Lauren Elizabeth McEvoy
My thesis ‘Learner centred approach and the bilingual child in the EFL classroom’ consists of two parts. The theoretical part deals with the definition of bilingualism and its various interpretations. It further discusses the issue of the growing number of bilingual children and finally lists three approaches that could be implemented to cater for the needs of bilingual children in a mixed level class. The three approaches include the principles of differentiated instruction, the benefits of a needs analysis and the subject of learner autonomy and how it can lead to more effective language learning as opposed to the teacher-directed approach.
The practical part of my thesis is based on a series of interviews conducted with bilingual children reflecting on their own learning. These interviews are considered to be the most valuable part of my research as they uncovered other problems that weren’t anticipated, like the insufficiency of language testing. I also had the opportunity to talk to the parents and the teachers of these children, which helped me to approach the matter from a different perspective. The repeating concerns included teachers with inadequate levels of English, unfair assessment, boring homework and the lack of speaking activities in the classroom. Several practical implications were derived from the information I discovered and these were narrowed down into target areas that require our attention. An initial needs analysis is crucial and should be conducted so materials can be varied and adapted to cater for various levels, assessment should be continuous and reflected upon, homework should be meaningful, learners should be given choice and most importantly teachers should be supported and provided with the opportunity to develop professionally.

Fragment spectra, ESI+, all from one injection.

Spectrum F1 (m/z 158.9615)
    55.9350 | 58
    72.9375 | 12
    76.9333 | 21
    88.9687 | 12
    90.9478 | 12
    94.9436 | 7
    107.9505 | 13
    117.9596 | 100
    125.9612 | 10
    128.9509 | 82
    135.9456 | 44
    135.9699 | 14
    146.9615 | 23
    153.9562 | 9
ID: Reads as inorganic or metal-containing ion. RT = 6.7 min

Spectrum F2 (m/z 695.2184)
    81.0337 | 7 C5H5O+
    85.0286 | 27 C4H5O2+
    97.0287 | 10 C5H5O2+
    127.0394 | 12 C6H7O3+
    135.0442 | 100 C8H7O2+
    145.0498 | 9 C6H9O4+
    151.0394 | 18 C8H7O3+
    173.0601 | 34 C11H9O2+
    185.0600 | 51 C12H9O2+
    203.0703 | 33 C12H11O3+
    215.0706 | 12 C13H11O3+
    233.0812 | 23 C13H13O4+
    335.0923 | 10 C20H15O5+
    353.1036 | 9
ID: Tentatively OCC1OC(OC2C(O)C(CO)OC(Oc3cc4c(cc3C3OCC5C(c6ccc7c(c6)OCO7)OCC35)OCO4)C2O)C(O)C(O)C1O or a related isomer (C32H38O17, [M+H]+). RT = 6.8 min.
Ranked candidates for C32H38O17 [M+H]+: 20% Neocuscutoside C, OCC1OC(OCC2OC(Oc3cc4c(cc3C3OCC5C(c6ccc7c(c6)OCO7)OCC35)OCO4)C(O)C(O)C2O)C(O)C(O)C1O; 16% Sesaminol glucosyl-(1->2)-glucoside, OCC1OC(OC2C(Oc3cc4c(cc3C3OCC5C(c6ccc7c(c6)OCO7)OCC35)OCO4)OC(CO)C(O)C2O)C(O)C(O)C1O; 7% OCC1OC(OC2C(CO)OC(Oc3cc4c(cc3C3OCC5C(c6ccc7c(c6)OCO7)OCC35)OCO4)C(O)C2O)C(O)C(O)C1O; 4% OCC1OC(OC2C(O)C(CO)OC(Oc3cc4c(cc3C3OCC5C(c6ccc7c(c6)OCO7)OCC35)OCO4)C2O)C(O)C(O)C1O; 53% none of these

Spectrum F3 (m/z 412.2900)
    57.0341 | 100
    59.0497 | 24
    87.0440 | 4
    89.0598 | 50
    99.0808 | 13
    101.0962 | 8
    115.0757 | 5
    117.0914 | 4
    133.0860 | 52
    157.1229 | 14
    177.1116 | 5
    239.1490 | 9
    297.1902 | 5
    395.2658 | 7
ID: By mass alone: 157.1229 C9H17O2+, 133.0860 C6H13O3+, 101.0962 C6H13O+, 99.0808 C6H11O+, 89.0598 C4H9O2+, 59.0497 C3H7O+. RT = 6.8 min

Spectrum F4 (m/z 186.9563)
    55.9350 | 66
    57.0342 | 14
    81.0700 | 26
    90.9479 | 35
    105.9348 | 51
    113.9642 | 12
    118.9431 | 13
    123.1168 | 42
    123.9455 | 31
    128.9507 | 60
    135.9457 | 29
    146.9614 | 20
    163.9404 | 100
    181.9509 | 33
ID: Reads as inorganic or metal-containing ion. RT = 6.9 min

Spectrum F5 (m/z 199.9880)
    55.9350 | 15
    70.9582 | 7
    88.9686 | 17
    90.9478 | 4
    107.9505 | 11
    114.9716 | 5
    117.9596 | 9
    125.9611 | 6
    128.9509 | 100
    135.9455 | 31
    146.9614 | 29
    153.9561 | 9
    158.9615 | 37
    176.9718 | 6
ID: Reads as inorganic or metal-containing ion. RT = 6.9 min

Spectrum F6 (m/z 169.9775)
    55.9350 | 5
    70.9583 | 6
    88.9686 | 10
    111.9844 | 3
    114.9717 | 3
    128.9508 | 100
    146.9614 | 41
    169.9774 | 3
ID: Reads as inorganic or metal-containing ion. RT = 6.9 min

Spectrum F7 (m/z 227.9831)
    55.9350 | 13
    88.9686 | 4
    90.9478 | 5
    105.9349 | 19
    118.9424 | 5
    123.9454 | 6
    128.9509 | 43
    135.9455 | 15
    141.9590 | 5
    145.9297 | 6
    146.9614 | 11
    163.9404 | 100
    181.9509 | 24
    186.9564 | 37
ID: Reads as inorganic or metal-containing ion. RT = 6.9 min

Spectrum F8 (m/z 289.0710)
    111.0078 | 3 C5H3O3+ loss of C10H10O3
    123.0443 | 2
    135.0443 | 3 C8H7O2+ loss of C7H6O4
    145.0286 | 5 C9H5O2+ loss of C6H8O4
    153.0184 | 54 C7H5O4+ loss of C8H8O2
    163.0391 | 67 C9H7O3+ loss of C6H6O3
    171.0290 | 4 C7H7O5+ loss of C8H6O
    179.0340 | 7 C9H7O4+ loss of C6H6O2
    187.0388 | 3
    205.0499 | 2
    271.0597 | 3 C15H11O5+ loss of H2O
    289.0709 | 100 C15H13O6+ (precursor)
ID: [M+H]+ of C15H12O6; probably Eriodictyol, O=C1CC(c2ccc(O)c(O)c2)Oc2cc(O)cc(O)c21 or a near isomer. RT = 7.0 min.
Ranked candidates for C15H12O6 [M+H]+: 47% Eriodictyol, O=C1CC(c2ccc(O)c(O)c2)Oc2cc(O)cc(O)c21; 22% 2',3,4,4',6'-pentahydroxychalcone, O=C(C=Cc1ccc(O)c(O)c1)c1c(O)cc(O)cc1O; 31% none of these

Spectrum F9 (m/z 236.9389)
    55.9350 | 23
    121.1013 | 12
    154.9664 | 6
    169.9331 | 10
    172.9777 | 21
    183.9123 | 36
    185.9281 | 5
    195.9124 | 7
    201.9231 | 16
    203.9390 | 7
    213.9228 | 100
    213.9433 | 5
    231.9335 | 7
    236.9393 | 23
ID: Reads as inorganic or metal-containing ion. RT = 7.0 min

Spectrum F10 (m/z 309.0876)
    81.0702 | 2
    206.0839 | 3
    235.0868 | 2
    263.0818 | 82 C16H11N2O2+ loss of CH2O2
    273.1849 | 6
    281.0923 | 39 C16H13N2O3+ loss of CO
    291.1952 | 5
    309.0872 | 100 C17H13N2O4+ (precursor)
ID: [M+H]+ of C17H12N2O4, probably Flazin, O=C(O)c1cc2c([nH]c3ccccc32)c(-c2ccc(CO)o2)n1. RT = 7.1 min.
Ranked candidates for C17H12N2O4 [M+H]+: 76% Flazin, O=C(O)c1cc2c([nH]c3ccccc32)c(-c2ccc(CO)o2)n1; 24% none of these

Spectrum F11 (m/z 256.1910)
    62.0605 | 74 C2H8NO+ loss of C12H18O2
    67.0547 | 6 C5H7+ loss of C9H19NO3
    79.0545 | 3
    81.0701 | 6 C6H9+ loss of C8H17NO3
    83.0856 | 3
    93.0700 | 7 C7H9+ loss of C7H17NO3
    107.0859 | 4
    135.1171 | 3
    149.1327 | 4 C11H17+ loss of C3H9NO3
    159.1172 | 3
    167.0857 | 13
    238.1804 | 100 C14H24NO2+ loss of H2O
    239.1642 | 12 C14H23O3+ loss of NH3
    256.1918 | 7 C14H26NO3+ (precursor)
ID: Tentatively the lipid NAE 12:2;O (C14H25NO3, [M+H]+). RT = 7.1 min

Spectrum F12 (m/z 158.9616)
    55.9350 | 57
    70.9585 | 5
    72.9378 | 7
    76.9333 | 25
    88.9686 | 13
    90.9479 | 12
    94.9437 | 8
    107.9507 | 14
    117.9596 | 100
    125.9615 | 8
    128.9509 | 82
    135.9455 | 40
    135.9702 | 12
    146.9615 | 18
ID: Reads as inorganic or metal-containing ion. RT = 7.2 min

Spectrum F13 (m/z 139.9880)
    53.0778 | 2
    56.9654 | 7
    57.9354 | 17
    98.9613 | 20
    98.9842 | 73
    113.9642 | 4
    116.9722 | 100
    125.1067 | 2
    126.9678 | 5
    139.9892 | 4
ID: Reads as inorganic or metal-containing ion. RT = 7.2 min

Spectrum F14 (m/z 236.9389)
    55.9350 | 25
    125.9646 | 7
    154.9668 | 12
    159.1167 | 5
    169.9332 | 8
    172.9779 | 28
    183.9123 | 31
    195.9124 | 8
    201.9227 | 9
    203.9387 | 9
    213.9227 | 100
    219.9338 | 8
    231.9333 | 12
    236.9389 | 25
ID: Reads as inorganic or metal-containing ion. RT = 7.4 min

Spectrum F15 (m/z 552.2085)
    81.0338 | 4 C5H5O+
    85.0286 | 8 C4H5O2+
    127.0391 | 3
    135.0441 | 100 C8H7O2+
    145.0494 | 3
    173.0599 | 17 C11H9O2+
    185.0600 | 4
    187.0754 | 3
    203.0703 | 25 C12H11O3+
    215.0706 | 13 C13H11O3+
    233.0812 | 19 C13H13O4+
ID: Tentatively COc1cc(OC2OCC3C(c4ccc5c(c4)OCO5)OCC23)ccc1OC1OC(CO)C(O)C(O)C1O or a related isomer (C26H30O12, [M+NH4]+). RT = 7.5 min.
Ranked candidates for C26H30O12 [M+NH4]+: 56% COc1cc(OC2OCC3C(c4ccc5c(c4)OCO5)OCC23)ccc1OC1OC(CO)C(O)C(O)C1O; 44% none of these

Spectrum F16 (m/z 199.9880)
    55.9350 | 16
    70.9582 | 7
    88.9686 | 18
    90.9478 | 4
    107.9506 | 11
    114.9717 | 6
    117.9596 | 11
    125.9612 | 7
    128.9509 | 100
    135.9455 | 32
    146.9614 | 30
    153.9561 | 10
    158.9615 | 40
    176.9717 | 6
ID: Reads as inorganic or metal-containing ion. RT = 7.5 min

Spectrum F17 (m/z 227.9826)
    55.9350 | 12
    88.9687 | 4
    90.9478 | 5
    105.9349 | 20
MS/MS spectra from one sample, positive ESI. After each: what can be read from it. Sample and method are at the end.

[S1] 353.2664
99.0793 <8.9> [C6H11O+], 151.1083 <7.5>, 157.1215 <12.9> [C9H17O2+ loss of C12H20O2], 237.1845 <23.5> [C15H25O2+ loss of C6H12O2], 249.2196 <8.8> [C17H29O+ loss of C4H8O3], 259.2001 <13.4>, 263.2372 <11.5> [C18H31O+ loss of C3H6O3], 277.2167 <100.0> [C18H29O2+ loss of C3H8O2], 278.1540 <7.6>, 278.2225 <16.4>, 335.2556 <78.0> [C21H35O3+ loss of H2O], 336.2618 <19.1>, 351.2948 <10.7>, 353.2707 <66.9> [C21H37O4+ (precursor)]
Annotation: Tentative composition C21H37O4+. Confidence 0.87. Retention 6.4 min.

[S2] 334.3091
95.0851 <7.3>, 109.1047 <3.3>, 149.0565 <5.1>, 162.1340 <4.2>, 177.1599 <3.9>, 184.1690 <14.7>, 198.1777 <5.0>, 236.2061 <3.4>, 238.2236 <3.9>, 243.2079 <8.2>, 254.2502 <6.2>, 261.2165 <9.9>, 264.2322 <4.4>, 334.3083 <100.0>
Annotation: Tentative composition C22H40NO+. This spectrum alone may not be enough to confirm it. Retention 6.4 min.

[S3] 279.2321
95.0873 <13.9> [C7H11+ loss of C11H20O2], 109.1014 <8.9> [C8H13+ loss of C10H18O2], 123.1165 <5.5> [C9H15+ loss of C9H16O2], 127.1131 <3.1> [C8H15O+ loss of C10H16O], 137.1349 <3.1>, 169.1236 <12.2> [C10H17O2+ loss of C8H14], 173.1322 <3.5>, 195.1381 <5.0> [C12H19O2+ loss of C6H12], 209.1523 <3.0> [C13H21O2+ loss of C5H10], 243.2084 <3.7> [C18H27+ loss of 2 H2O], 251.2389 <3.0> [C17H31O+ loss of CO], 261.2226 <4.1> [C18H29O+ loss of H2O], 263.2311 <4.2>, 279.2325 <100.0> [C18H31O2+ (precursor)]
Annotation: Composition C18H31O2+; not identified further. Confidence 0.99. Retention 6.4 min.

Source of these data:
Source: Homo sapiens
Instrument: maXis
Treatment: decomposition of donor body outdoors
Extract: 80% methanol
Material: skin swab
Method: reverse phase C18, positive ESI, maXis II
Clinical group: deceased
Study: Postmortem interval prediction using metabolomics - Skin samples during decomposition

The inspiration to write this thesis considering the topic of bilingualism and how bilingual children can improve their language stems from the fact that I am bilingual. I have been living in the Czech Republic from the age of twelve and so gained first-hand experience of the Czech education system, where I had to sit through tedious English lessons with no particular aim or purpose. I am very enthusiastic about this subject matter and I am already working on my next step in connection with this thesis, as I now teach at a primary school with a bilingual child in a classroom amongst complete beginners. My aim is to implement the changes I suggest and monitor their efficacy in practice and then hopefully use these findings in my diploma thesis.